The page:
For the 1st time ever, a gay immigrant is allowed to stay in Texas based on a same-sex marriage

Posted on 10 Mar 2012 at 3:02pm

David Gonzalez and Mario Ramirez (via Stop the Deportations: The DOMA Project)

A Houston immigration judge has allowed a gay Costa Rican immigrant to stay in the U.S. based on his same-sex marriage to an American — which LGBT advocates say is a first in Texas.

The Houston Chronicle reports that Judge Richard Walton on Thursday closed a deportation case against David Gonzalez, an accountant who’s been fighting to stay in Texas with his husband, U.S. citizen Mario Ramirez, since last year.

Gonzalez and Ramirez, who’ve been together for more than six years and live near the Houston suburb of Humble, were married in California in 2008 — during the brief window when same-sex marriage was legal there. But Gonzalez has overstayed his tourist visa, and because of the federal Defense of Marriage Act, he cannot apply for a Green Card based on the couple’s marriage.

Steve Ralls, a spokesman for Immigration Equality, notes that the outcome is consistent with other recent cases involving same-sex couples across the country — including high-profile ones in California and New Jersey. Last August, the Obama administration announced it would focus on high-priority immigration cases involving public safety concerns — a move which benefited same-sex couples where one partner is facing deportation. From the Chronicle:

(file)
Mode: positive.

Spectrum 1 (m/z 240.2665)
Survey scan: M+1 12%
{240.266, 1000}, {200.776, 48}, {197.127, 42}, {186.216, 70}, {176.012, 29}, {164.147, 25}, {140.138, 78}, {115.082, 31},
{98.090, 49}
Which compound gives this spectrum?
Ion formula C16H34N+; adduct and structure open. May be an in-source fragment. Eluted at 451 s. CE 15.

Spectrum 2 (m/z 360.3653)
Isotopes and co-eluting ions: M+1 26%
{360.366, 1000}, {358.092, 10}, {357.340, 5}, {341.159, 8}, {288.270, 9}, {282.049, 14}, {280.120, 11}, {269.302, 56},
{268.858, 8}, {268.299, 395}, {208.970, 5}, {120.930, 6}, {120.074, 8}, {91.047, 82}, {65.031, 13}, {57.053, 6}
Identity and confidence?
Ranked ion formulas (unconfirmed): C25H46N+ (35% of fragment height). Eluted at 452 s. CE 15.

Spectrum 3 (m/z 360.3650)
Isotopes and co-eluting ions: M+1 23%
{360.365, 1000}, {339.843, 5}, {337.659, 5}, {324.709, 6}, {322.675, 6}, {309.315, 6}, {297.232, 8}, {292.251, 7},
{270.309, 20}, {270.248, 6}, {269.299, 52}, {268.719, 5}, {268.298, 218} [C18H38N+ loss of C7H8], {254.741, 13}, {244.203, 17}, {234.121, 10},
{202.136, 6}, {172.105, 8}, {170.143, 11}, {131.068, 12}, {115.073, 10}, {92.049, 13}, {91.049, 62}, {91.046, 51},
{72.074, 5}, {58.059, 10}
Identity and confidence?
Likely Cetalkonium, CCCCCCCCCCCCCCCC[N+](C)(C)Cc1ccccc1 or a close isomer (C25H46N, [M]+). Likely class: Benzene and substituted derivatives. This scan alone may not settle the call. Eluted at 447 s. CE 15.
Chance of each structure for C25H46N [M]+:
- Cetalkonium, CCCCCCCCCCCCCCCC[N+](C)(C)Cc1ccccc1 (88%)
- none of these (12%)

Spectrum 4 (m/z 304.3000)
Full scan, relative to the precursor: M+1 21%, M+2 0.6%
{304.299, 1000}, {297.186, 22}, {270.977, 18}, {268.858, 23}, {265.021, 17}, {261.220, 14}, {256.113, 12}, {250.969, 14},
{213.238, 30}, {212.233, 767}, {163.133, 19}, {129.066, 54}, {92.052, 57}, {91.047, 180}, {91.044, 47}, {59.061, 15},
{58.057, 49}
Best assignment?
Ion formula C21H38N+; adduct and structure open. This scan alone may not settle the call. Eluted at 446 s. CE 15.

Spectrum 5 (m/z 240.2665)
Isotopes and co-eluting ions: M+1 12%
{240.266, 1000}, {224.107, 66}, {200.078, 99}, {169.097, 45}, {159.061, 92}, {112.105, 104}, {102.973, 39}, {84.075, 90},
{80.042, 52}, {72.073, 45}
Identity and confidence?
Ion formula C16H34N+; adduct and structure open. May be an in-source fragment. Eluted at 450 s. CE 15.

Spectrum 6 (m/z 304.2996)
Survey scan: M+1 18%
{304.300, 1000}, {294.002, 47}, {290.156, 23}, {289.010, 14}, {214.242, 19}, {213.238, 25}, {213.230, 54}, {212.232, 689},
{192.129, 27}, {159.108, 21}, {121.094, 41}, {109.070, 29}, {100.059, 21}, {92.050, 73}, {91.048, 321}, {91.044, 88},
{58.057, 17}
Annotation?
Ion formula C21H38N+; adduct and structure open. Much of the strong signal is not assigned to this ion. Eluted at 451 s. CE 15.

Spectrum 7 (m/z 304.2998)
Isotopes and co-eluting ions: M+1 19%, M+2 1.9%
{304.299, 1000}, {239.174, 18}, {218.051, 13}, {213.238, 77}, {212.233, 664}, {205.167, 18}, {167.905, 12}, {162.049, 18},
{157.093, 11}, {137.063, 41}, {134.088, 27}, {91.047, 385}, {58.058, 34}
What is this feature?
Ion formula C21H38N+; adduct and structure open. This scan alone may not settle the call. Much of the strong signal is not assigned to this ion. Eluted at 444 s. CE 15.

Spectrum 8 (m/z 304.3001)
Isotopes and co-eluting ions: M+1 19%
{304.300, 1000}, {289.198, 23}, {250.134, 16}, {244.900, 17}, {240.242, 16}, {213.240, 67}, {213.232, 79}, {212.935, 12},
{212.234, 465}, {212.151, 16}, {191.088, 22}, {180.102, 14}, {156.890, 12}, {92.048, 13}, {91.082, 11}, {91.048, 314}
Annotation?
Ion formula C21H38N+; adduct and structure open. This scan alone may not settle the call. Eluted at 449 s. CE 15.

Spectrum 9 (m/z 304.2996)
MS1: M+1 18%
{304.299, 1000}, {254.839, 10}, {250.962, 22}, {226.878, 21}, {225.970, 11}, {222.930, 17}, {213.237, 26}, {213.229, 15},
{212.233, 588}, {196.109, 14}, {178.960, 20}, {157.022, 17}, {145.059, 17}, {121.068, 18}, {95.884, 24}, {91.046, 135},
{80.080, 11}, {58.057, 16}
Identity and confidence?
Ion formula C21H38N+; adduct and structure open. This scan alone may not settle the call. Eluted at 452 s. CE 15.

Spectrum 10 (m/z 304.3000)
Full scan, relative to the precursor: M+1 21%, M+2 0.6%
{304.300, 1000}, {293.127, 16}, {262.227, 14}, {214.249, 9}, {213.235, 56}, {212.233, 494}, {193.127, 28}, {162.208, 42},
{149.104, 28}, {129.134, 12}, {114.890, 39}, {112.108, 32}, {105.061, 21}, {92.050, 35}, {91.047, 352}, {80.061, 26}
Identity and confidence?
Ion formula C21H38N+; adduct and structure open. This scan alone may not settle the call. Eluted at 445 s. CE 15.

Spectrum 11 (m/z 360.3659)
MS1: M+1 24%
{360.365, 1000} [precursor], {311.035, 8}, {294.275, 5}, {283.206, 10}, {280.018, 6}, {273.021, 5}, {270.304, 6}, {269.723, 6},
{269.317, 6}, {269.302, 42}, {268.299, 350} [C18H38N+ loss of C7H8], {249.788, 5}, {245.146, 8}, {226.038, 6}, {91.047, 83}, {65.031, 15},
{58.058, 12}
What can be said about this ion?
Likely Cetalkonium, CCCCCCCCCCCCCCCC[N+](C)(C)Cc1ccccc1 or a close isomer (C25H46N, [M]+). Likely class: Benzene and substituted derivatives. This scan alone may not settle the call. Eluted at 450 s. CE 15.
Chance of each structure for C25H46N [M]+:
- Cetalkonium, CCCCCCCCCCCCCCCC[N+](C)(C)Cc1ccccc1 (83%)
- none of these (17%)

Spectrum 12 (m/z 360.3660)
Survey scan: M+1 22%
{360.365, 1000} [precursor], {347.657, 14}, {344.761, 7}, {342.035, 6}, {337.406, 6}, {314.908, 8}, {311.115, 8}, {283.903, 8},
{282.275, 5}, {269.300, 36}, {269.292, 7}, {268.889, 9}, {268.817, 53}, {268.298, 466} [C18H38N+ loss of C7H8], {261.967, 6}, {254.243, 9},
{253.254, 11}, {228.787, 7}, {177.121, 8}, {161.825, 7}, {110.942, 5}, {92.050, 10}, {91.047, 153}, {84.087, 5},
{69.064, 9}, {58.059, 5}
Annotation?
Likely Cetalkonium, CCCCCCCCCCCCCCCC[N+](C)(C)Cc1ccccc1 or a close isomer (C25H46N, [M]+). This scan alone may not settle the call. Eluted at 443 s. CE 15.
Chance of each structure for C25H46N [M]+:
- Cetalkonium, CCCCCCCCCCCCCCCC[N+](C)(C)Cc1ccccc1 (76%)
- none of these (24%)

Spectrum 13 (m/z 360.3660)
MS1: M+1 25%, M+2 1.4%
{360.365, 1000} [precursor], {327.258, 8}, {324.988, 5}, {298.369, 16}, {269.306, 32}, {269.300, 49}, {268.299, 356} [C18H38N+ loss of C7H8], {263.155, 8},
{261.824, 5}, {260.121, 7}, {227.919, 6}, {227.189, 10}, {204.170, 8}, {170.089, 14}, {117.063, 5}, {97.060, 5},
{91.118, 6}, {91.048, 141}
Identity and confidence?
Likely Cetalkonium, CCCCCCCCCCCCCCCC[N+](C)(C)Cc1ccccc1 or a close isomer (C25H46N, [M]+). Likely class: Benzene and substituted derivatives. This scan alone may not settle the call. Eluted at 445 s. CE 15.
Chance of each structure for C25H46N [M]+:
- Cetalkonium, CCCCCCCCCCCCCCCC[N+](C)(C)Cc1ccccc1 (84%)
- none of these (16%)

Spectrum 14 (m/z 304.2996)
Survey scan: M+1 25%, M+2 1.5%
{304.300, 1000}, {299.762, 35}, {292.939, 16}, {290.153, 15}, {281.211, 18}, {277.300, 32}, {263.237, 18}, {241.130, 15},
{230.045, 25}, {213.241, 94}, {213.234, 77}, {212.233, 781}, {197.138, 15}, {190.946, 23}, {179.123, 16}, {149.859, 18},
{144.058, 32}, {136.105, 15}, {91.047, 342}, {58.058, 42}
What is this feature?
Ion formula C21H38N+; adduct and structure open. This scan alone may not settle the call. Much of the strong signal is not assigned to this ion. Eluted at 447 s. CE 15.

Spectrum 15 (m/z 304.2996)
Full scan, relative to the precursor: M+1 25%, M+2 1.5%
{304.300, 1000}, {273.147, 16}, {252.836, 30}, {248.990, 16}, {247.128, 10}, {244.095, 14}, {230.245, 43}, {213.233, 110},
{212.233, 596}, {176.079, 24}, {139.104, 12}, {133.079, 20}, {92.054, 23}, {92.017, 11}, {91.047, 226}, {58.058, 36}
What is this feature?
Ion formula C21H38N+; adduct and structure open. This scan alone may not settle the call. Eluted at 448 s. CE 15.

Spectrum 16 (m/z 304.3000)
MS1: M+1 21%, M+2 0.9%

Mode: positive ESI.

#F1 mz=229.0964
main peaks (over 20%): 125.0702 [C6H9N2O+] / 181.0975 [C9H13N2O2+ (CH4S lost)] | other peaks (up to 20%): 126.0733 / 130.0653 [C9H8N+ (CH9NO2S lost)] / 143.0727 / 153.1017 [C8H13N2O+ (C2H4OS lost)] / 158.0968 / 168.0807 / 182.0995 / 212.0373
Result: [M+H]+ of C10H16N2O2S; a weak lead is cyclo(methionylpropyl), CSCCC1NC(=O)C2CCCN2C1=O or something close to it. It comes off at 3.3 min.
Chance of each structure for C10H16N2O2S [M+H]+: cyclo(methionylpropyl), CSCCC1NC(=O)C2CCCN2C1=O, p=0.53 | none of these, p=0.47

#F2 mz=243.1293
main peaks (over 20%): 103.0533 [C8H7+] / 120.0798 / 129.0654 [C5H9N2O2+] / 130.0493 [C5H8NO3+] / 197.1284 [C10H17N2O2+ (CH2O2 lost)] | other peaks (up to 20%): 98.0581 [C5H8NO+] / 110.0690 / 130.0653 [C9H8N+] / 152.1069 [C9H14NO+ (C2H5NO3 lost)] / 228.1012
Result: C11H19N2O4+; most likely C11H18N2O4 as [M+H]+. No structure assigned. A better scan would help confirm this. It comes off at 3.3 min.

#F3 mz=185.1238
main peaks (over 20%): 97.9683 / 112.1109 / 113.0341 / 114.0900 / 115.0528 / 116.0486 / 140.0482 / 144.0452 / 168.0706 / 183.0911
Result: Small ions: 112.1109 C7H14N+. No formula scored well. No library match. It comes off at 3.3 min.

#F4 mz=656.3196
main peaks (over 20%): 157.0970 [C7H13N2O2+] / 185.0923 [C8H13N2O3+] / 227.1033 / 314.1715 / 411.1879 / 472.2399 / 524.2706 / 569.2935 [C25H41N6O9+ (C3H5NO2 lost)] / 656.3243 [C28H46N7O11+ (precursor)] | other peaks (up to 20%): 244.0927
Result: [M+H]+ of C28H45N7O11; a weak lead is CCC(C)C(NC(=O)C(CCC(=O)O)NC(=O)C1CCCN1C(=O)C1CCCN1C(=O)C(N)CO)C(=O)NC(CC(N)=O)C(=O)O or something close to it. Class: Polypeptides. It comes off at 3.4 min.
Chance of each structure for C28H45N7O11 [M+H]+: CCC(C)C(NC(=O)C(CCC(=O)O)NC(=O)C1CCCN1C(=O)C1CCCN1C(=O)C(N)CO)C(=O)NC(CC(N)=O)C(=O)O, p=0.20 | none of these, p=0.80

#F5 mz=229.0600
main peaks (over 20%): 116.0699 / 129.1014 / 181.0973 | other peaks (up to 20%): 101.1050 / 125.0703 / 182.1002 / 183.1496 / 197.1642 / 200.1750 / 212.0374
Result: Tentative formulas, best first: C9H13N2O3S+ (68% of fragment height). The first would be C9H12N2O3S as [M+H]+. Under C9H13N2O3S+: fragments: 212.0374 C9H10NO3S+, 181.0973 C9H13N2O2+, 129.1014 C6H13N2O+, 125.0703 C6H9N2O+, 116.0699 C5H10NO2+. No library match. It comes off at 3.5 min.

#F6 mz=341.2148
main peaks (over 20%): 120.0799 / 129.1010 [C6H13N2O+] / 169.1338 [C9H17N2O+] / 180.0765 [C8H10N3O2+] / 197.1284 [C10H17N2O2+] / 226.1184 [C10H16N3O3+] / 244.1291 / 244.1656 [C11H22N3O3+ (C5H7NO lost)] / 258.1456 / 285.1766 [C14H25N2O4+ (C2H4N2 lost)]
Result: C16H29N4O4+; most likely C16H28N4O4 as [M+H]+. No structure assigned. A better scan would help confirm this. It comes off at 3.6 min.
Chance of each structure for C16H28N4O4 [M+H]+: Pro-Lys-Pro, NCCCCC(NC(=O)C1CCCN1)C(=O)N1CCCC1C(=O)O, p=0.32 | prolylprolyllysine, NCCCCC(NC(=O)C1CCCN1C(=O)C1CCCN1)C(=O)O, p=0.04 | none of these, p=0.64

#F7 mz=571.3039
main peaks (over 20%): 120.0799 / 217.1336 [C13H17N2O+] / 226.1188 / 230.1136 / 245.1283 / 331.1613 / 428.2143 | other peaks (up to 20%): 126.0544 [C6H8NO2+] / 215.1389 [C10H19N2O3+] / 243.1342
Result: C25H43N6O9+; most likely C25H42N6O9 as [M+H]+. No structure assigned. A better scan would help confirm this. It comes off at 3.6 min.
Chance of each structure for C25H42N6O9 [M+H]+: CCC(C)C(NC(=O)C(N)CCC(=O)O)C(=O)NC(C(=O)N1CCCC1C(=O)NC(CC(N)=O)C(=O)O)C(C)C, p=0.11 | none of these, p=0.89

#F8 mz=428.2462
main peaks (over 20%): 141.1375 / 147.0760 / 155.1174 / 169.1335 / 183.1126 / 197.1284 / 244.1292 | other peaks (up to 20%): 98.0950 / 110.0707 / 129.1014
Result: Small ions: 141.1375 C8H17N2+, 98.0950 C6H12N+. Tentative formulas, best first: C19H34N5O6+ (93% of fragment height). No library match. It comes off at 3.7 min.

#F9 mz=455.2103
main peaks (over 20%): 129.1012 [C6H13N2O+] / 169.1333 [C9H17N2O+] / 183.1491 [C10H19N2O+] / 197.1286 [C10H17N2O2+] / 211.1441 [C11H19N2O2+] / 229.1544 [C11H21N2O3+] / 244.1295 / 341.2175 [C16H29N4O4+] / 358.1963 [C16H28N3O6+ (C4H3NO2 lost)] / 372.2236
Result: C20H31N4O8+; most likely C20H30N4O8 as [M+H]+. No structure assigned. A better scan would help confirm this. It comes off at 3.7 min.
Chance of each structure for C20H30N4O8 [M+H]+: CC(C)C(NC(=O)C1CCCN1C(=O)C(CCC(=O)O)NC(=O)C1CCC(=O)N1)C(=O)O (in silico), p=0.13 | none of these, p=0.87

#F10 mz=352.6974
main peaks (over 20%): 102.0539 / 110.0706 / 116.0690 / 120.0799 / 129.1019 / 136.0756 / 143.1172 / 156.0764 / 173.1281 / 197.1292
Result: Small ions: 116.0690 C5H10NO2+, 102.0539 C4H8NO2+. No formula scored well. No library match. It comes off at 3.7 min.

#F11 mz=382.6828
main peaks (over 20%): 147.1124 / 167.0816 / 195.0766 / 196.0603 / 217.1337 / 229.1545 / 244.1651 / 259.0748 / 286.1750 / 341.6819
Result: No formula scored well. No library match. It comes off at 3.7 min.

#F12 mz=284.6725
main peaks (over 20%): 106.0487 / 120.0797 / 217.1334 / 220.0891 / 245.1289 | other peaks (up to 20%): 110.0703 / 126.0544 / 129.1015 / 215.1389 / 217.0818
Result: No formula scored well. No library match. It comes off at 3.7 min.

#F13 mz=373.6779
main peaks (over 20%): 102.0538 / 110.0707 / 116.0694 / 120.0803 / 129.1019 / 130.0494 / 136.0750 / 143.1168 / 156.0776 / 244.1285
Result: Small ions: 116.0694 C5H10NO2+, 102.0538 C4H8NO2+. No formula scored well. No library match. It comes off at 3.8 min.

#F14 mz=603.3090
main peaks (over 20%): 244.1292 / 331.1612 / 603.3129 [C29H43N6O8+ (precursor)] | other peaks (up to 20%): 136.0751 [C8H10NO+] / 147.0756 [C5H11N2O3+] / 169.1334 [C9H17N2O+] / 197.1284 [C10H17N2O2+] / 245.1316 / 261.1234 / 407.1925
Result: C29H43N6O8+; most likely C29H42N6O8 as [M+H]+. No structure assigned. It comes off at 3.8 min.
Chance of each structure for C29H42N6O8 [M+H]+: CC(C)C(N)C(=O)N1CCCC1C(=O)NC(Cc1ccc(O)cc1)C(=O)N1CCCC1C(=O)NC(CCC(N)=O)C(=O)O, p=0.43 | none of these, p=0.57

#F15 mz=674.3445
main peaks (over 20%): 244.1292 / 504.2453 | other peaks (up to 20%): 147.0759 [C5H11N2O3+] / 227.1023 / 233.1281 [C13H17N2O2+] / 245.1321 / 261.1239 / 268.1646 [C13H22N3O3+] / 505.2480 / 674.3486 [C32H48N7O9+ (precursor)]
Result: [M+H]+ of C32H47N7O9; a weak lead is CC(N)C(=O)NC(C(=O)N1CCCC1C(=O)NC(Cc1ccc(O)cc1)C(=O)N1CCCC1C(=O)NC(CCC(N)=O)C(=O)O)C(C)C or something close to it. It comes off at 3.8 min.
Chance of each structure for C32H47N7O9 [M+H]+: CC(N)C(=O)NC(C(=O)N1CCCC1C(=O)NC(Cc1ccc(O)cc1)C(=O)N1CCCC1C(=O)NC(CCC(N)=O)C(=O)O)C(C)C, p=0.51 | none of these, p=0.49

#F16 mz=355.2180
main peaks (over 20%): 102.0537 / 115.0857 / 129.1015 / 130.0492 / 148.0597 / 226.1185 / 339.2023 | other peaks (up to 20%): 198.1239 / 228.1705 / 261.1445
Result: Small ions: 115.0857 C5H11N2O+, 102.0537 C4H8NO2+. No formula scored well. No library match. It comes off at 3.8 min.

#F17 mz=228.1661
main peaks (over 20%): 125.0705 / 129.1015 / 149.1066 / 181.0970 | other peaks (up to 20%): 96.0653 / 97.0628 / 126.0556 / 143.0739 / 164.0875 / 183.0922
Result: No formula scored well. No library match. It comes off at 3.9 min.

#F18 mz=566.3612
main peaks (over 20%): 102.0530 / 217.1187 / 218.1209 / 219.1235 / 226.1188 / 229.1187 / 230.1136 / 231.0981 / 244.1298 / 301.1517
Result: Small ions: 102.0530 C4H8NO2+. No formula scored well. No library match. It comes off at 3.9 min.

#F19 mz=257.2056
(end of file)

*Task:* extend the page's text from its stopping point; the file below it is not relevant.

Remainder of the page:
Gonzalez said he left Costa Rica in Spring 2000 on a tourist visa to escape an abusive ex-lover. More than six years ago, he met Mario Ramirez, a U.S. citizen, whom he calls his “soulmate.”

The couple married in Los Angeles in 2008, during the brief period that same-sex marriage was legal in California. They moved to Texas, bought a home near Humble, and started talking about adopting children.

The closure of Gonzalez’s case means that the government is no longer seeking to deport him, but he still has no legal right to work in the United States.

“It is definitely good news that the administration is beginning to drop deportation proceedings, but now the individuals who are spared from deportation need to be able to receive that legal recognition that is so important as they continue to build a life here with their U.S. citizen partners,” Ralls said.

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